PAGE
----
In its original complaint, the Lumber Company sought recovery on the theory that the written contract and map gave it an exclusive sale franchise in the parishes and counties listed on the map. By an amended complaint and amendments thereto, the Lumber Company abandoned its original theory and sought recovery by reason of an alleged oral agreement, modifying and supplementing the written contract, whereby it was to be the "principal distributor" in the area delineated on the map, of Baroid products. In its amended complaint, the Lumber Company in part alleged that after February 18, 1947, and prior to January 1, 1950, at a time when the Lumber Company was handling both Baroid products and competitive products of other manufacturers, the Lumber Company and Baroid entered into an oral agreement, whereby the Lumber Company agreed to stop handling and selling such competitive products and in consideration therefor, Baroid agreed that it would appoint the Lumber Company its "principal distributor" in the State of Mississippi and the parishes in Louisiana listed on the map; that it was further mutually understood and orally agreed that the phrase "principal distributor" meant that before Baroid would appoint a new distributor, or place or open a new stockpoint or store in the area delineated on the map, when Baroid "thought business justified" opening such new stockpoint or store in such area, Baroid would first notify the Lumber Company and it would have the prior right or privilege of establishing same, but that if the Lumber Company did not wish so to do, Baroid would have the right or privilege to have another person or distributor establish such store or stockpoint; that in accordance with such oral agreement, the Lumber Company stopped handling and selling such competitive products; that a dispute arose between the Lumber Company and Baroid as to the exact area in which the Lumber Company was to be the "principal distributor" and on May 20, 1954, in consideration of compromising and settling such dispute and the relinquishment of the Lumber Company's claim to all of the State of Mississippi, it was agreed that the Lumber Company would be the principal distributor in the parishes and counties listed on the map.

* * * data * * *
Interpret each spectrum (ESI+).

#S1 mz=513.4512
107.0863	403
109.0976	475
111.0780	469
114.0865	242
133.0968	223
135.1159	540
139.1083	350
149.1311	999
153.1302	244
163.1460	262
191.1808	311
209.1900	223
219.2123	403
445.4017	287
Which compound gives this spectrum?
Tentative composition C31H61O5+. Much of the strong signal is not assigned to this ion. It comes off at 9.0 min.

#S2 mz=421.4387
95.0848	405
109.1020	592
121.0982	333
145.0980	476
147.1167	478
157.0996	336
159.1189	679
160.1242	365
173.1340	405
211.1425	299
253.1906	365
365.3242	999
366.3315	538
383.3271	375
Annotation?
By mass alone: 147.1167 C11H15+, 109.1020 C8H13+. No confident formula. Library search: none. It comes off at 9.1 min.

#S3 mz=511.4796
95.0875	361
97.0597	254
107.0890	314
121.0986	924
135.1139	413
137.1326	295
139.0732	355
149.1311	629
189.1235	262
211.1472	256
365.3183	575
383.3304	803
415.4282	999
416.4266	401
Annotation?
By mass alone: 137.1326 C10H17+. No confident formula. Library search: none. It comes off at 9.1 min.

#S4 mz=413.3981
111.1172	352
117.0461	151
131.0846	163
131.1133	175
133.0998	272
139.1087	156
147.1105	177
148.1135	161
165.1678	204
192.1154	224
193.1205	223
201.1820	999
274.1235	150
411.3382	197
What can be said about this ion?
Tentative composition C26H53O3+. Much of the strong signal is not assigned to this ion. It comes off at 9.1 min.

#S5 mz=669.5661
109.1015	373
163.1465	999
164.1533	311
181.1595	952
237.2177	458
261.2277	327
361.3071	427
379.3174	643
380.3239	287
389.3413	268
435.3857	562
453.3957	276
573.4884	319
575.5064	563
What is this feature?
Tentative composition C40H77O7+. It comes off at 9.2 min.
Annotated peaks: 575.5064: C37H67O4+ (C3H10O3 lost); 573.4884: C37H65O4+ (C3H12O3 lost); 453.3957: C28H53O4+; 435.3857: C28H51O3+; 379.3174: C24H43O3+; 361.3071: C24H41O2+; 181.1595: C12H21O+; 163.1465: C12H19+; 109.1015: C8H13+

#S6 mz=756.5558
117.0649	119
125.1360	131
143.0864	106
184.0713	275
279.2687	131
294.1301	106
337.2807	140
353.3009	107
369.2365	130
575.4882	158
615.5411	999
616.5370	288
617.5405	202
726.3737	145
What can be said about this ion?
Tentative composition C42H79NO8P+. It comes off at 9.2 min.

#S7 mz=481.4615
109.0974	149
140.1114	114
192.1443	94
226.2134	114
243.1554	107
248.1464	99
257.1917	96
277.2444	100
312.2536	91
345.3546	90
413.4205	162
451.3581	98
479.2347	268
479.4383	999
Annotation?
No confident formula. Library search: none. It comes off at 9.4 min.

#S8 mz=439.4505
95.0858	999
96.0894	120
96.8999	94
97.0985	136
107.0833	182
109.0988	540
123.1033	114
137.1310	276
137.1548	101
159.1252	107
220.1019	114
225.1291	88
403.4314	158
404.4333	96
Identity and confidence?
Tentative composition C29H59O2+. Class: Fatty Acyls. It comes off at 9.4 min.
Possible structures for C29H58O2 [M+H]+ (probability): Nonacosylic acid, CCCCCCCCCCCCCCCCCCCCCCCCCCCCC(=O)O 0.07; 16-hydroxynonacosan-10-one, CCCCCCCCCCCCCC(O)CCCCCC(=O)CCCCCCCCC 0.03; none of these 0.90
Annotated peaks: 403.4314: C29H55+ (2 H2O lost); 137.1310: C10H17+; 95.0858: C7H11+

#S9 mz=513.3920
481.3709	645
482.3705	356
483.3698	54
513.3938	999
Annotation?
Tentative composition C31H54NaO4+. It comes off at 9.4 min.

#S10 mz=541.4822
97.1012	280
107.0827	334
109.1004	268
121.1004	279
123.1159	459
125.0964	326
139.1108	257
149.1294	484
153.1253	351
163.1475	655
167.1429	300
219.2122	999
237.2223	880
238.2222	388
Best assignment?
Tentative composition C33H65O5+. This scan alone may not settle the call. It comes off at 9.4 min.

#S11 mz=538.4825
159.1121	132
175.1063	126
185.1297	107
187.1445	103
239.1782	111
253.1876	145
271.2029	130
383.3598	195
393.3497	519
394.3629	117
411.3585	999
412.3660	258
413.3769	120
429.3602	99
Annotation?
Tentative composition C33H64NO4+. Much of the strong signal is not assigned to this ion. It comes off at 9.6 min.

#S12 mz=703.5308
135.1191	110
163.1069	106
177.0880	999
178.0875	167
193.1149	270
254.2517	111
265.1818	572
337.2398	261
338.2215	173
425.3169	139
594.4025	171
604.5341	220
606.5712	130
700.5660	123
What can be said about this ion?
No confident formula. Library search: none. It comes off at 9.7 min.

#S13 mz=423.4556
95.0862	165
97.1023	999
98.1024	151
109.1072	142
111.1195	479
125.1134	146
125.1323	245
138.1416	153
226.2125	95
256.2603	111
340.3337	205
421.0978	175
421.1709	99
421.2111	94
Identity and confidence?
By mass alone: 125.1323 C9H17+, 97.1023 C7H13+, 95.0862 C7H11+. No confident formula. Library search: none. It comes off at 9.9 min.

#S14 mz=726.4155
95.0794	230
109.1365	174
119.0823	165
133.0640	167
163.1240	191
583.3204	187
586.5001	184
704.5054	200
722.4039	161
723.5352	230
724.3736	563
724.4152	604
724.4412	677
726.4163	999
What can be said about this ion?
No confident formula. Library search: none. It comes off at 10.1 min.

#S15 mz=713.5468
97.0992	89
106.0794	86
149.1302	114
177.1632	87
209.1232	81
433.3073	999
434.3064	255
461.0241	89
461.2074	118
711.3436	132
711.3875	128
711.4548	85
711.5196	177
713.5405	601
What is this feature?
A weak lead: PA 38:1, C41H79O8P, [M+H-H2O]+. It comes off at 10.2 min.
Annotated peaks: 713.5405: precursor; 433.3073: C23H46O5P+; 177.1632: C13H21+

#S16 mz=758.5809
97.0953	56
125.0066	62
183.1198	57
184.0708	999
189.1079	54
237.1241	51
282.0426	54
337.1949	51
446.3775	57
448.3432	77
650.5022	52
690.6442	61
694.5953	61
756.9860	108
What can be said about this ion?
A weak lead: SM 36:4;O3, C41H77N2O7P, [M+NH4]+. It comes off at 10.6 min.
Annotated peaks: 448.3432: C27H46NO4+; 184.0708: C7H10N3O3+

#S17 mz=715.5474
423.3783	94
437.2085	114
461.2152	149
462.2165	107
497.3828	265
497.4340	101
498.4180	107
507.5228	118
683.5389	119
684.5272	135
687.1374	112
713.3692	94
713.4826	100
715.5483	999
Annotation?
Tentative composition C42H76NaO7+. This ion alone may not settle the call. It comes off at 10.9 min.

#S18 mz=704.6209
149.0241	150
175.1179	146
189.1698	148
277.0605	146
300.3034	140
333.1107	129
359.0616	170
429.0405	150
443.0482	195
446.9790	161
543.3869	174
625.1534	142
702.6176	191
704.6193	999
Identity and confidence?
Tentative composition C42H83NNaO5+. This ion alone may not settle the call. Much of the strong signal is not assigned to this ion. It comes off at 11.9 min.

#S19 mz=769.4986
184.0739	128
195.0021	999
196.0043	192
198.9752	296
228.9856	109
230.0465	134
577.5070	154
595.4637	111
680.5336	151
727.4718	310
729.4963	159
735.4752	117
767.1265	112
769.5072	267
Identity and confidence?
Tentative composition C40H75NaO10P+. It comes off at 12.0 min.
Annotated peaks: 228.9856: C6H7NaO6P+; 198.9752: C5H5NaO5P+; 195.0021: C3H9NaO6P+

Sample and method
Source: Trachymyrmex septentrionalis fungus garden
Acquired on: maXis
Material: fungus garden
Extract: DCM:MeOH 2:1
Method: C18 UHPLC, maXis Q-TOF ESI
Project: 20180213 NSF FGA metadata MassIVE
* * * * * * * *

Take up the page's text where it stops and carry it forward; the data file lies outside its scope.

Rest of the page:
In his deposition, H. I. Stahlman testified that his understanding of the terms of the alleged oral agreement was that there would be no new distributors in the area "besides ourselves" and "as the other distributors that were here, * * * dropped off, they were to be turned out"; that "there would be no other distributors opened," but "the ones that were here would be allowed to remain"; that if Baroid wanted additional "representation within the area" it would be offered to the Lumber Company; that if the Lumber Company did not take it, Baroid would have the right and privilege to appoint a new distributor; and that it "was to be a permanent type of arrangement," as long as the Lumber Company complied with the "contractual relations" and that it "would be a continuing process down through the years."